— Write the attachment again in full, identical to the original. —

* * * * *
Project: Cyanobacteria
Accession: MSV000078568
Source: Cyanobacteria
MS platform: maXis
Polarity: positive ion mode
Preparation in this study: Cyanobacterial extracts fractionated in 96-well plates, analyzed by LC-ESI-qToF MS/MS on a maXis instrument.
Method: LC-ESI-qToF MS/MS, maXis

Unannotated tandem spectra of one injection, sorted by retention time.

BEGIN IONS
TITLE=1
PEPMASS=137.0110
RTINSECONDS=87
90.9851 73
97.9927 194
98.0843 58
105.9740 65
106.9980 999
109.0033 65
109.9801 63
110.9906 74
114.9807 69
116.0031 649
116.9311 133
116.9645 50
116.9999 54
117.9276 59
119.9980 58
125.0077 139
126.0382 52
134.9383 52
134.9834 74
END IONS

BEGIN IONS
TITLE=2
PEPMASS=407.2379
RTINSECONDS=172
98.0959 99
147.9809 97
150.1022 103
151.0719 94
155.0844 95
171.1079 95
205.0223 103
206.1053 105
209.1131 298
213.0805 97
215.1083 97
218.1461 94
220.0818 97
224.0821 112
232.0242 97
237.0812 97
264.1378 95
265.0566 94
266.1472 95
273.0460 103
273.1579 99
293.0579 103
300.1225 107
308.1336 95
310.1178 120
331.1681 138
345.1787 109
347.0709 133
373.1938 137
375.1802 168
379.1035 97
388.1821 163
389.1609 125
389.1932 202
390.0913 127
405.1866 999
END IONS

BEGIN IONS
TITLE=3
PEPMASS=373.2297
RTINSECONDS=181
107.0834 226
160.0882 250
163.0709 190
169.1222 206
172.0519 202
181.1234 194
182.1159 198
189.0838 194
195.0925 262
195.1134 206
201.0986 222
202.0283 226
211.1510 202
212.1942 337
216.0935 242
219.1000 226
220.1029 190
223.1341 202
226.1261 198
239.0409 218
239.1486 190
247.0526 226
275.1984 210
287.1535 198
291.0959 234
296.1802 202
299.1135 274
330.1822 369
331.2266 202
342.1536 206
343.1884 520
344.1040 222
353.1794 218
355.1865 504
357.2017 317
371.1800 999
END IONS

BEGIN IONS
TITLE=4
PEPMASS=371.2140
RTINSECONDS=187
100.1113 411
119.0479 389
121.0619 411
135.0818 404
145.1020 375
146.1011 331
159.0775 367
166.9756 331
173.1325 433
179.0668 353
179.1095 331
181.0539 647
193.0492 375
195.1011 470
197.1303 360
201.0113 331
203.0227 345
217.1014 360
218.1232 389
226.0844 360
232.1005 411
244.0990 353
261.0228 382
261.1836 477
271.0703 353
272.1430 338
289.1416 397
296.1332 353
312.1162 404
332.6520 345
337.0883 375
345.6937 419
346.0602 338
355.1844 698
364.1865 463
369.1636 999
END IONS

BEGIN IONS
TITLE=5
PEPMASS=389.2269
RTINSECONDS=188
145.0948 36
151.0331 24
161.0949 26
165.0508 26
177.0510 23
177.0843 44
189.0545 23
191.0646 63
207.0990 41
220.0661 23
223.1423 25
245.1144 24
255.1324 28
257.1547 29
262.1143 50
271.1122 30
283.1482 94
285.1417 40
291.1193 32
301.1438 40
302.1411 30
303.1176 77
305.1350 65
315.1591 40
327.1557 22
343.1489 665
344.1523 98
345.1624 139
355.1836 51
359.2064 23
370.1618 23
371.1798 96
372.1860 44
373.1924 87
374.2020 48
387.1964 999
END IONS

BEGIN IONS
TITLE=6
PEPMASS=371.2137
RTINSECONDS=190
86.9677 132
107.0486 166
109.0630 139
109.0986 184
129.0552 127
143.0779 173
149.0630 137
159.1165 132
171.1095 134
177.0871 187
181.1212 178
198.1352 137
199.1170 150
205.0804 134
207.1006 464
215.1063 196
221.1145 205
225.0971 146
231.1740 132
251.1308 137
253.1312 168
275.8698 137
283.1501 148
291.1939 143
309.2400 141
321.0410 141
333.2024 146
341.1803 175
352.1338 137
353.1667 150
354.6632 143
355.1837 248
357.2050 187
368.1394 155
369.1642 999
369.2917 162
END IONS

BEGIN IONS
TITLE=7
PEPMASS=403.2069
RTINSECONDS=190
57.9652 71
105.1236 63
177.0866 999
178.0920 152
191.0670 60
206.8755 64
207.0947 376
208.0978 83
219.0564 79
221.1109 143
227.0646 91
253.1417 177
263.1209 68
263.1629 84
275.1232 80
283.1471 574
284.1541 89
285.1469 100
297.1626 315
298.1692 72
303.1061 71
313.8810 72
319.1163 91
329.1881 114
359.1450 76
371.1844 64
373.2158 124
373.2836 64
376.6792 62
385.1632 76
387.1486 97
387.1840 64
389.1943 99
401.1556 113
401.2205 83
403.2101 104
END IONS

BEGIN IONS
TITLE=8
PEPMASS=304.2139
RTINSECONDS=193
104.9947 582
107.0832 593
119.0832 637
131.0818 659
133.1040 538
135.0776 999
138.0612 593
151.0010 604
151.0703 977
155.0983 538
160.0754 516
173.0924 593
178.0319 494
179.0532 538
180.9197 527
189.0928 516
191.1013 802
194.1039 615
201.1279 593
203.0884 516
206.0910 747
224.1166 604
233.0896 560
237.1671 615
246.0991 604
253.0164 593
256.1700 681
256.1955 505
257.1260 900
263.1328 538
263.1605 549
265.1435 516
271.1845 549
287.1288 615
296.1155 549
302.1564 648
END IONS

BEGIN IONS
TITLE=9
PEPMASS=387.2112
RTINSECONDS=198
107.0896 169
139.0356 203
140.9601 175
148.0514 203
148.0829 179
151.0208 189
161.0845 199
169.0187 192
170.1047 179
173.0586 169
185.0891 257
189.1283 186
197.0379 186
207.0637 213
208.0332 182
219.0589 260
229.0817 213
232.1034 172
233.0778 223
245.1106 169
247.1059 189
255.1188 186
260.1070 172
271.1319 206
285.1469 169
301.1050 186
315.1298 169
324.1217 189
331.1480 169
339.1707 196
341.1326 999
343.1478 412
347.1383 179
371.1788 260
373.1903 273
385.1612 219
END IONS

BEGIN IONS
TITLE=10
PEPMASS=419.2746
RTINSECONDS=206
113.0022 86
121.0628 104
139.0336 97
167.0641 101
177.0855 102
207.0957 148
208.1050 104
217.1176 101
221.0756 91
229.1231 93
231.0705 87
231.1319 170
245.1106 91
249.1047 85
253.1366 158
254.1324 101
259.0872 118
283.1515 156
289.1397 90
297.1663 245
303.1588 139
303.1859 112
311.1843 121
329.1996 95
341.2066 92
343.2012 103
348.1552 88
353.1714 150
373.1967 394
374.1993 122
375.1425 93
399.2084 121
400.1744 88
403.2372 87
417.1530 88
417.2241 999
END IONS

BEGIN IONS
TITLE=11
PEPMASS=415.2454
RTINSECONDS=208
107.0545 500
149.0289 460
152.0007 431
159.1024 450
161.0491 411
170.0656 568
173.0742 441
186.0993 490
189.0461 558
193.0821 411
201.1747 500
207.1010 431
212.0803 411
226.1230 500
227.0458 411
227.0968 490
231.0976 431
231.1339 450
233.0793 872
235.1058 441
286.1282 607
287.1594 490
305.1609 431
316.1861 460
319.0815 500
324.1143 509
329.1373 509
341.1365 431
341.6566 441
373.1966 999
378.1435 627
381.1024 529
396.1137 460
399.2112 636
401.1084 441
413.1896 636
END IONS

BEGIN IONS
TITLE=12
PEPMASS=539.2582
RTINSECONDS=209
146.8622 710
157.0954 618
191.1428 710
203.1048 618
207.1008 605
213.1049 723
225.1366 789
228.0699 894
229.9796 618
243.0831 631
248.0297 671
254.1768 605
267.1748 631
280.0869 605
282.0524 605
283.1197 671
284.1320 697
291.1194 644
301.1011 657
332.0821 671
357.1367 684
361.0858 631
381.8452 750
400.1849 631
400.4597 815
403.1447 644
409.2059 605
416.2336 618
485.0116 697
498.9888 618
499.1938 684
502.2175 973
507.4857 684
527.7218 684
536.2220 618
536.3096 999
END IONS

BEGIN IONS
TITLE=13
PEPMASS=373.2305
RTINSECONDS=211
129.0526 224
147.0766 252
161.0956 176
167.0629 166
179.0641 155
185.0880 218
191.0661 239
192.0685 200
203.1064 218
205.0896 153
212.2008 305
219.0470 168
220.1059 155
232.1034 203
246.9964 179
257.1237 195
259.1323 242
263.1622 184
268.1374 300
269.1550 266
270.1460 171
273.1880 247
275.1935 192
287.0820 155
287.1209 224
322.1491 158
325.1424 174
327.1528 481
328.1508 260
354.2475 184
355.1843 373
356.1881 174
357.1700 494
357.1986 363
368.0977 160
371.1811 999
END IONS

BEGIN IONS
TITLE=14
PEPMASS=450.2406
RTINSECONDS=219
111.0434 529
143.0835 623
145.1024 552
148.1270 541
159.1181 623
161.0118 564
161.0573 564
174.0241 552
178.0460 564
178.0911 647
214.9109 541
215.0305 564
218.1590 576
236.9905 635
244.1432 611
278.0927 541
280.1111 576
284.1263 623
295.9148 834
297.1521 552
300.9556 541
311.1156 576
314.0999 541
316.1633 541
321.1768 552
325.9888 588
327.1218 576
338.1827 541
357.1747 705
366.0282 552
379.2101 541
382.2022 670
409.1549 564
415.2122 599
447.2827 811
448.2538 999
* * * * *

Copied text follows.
Project: Cyanobacteria
Accession: MSV000078568
Source: Cyanobacteria
MS platform: maXis
Polarity: positive ion mode
Preparation in this study: Cyanobacterial extracts fractionated in 96-well plates, analyzed by LC-ESI-qToF MS/MS on a maXis instrument.
Method: LC-ESI-qToF MS/MS, maXis

Unannotated tandem spectra of one injection, sorted by retention time.

BEGIN IONS
TITLE=1
PEPMASS=137.0110
RTINSECONDS=87
90.9851 73
97.9927 194
98.0843 58
105.9740 65
106.9980 999
109.0033 65
109.9801 63
110.9906 74
114.9807 69
116.0031 649
116.9311 133
116.9645 50
116.9999 54
117.9276 59
119.9980 58
125.0077 139
126.0382 52
134.9383 52
134.9834 74
END IONS

BEGIN IONS
TITLE=2
PEPMASS=407.2379
RTINSECONDS=172
98.0959 99
147.9809 97
150.1022 103
151.0719 94
155.0844 95
171.1079 95
205.0223 103
206.1053 105
209.1131 298
213.0805 97
215.1083 97
218.1461 94
220.0818 97
224.0821 112
232.0242 97
237.0812 97
264.1378 95
265.0566 94
266.1472 95
273.0460 103
273.1579 99
293.0579 103
300.1225 107
308.1336 95
310.1178 120
331.1681 138
345.1787 109
347.0709 133
373.1938 137
375.1802 168
379.1035 97
388.1821 163
389.1609 125
389.1932 202
390.0913 127
405.1866 999
END IONS

BEGIN IONS
TITLE=3
PEPMASS=373.2297
RTINSECONDS=181
107.0834 226
160.0882 250
163.0709 190
169.1222 206
172.0519 202
181.1234 194
182.1159 198
189.0838 194
195.0925 262
195.1134 206
201.0986 222
202.0283 226
211.1510 202
212.1942 337
216.0935 242
219.1000 226
220.1029 190
223.1341 202
226.1261 198
239.0409 218
239.1486 190
247.0526 226
275.1984 210
287.1535 198
291.0959 234
296.1802 202
299.1135 274
330.1822 369
331.2266 202
342.1536 206
343.1884 520
344.1040 222
353.1794 218
355.1865 504
357.2017 317
371.1800 999
END IONS

BEGIN IONS
TITLE=4
PEPMASS=371.2140
RTINSECONDS=187
100.1113 411
119.0479 389
121.0619 411
135.0818 404
145.1020 375
146.1011 331
159.0775 367
166.9756 331
173.1325 433
179.0668 353
179.1095 331
181.0539 647
193.0492 375
195.1011 470
197.1303 360
201.0113 331
203.0227 345
217.1014 360
218.1232 389
226.0844 360
232.1005 411
244.0990 353
261.0228 382
261.1836 477
271.0703 353
272.1430 338
289.1416 397
296.1332 353
312.1162 404
332.6520 345
337.0883 375
345.6937 419
346.0602 338
355.1844 698
364.1865 463
369.1636 999
END IONS

BEGIN IONS
TITLE=5
PEPMASS=389.2269
RTINSECONDS=188
145.0948 36
151.0331 24
161.0949 26
165.0508 26
177.0510 23
177.0843 44
189.0545 23
191.0646 63
207.0990 41
220.0661 23
223.1423 25
245.1144 24
255.1324 28
257.1547 29
262.1143 50
271.1122 30
283.1482 94
285.1417 40
291.1193 32
301.1438 40
302.1411 30
303.1176 77
305.1350 65
315.1591 40
327.1557 22
343.1489 665
344.1523 98
345.1624 139
355.1836 51
359.2064 23
370.1618 23
371.1798 96
372.1860 44
373.1924 87
374.2020 48
387.1964 999
END IONS

BEGIN IONS
TITLE=6
PEPMASS=371.2137
RTINSECONDS=190
86.9677 132
107.0486 166
109.0630 139
109.0986 184
129.0552 127
143.0779 173
149.0630 137
159.1165 132
171.1095 134
177.0871 187
181.1212 178
198.1352 137
199.1170 150
205.0804 134
207.1006 464
215.1063 196
221.1145 205
225.0971 146
231.1740 132
251.1308 137
253.1312 168
275.8698 137
283.1501 148
291.1939 143
309.2400 141
321.0410 141
333.2024 146
341.1803 175
352.1338 137
353.1667 150
354.6632 143
355.1837 248
357.2050 187
368.1394 155
369.1642 999
369.2917 162
END IONS

BEGIN IONS
TITLE=7
PEPMASS=403.2069
RTINSECONDS=190
57.9652 71
105.1236 63
177.0866 999
178.0920 152
191.0670 60
206.8755 64
207.0947 376
208.0978 83
219.0564 79
221.1109 143
227.0646 91
253.1417 177
263.1209 68
263.1629 84
275.1232 80
283.1471 574
284.1541 89
285.1469 100
297.1626 315
298.1692 72
303.1061 71
313.8810 72
319.1163 91
329.1881 114
359.1450 76
371.1844 64
373.2158 124
373.2836 64
376.6792 62
385.1632 76
387.1486 97
387.1840 64
389.1943 99
401.1556 113
401.2205 83
403.2101 104
END IONS

BEGIN IONS
TITLE=8
PEPMASS=304.2139
RTINSECONDS=193
104.9947 582
107.0832 593
119.0832 637
131.0818 659
133.1040 538
135.0776 999
138.0612 593
151.0010 604
151.0703 977
155.0983 538
160.0754 516
173.0924 593
178.0319 494
179.0532 538
180.9197 527
189.0928 516
191.1013 802
194.1039 615
201.1279 593
203.0884 516
206.0910 747
224.1166 604
233.0896 560
237.1671 615
246.0991 604
253.0164 593
256.1700 681
256.1955 505
257.1260 900
263.1328 538
263.1605 549
265.1435 516
271.1845 549
287.1288 615
296.1155 549
302.1564 648
END IONS

BEGIN IONS
TITLE=9
PEPMASS=387.2112
RTINSECONDS=198
107.0896 169
139.0356 203
140.9601 175
148.0514 203
148.0829 179
151.0208 189
161.0845 199
169.0187 192
170.1047 179
173.0586 169
185.0891 257
189.1283 186
197.0379 186
207.0637 213
208.0332 182
219.0589 260
229.0817 213
232.1034 172
233.0778 223
245.1106 169
247.1059 189
255.1188 186
260.1070 172
271.1319 206
285.1469 169
301.1050 186
315.1298 169
324.1217 189
331.1480 169
339.1707 196
341.1326 999
343.1478 412
347.1383 179
371.1788 260
373.1903 273
385.1612 219
END IONS

BEGIN IONS
TITLE=10
PEPMASS=419.2746
RTINSECONDS=206
113.0022 86
121.0628 104
139.0336 97
167.0641 101
177.0855 102
207.0957 148
208.1050 104
217.1176 101
221.0756 91
229.1231 93
231.0705 87
231.1319 170
245.1106 91
249.1047 85
253.1366 158
254.1324 101
259.0872 118
283.1515 156
289.1397 90
297.1663 245
303.1588 139
303.1859 112
311.1843 121
329.1996 95
341.2066 92
343.2012 103
348.1552 88
353.1714 150
373.1967 394
374.1993 122
375.1425 93
399.2084 121
400.1744 88
403.2372 87
417.1530 88
417.2241 999
END IONS

BEGIN IONS
TITLE=11
PEPMASS=415.2454
RTINSECONDS=208
107.0545 500
149.0289 460
152.0007 431
159.1024 450
161.0491 411
170.0656 568
173.0742 441
186.0993 490
189.0461 558
193.0821 411
201.1747 500
207.1010 431
212.0803 411
226.1230 500
227.0458 411
227.0968 490
231.0976 431
231.1339 450
233.0793 872
235.1058 441
286.1282 607
287.1594 490
305.1609 431
316.1861 460
319.0815 500
324.1143 509
329.1373 509
341.1365 431
341.6566 441
373.1966 999
378.1435 627
381.1024 529
396.1137 460
399.2112 636
401.1084 441
413.1896 636
END IONS

BEGIN IONS
TITLE=12
PEPMASS=539.2582
RTINSECONDS=209
146.8622 710
157.0954 618
191.1428 710
203.1048 618
207.1008 605
213.1049 723
225.1366 789
228.0699 894
229.9796 618
243.0831 631
248.0297 671
254.1768 605
267.1748 631
280.0869 605
282.0524 605
283.1197 671
284.1320 697
291.1194 644
301.1011 657
332.0821 671
357.1367 684
361.0858 631
381.8452 750
400.1849 631
400.4597 815
403.1447 644
409.2059 605
416.2336 618
485.0116 697
498.9888 618
499.1938 684
502.2175 973
507.4857 684
527.7218 684
536.2220 618
536.3096 999
END IONS

BEGIN IONS
TITLE=13
PEPMASS=373.2305
RTINSECONDS=211
129.0526 224
147.0766 252
161.0956 176
167.0629 166
179.0641 155
185.0880 218
191.0661 239
192.0685 200
203.1064 218
205.0896 153
212.2008 305
219.0470 168
220.1059 155
232.1034 203
246.9964 179
257.1237 195
259.1323 242
263.1622 184
268.1374 300
269.1550 266
270.1460 171
273.1880 247
275.1935 192
287.0820 155
287.1209 224
322.1491 158
325.1424 174
327.1528 481
328.1508 260
354.2475 184
355.1843 373
356.1881 174
357.1700 494
357.1986 363
368.0977 160
371.1811 999
END IONS

BEGIN IONS
TITLE=14
PEPMASS=450.2406
RTINSECONDS=219
111.0434 529
143.0835 623
145.1024 552
148.1270 541
159.1181 623
161.0118 564
161.0573 564
174.0241 552
178.0460 564
178.0911 647
214.9109 541
215.0305 564
218.1590 576
236.9905 635
244.1432 611
278.0927 541
280.1111 576
284.1263 623
295.9148 834
297.1521 552
300.9556 541
311.1156 576
314.0999 541
316.1633 541
321.1768 552
325.9888 588
327.1218 576
338.1827 541
357.1747 705
366.0282 552
379.2101 541
382.2022 670
409.1549 564
415.2122 599
447.2827 811
448.2538 999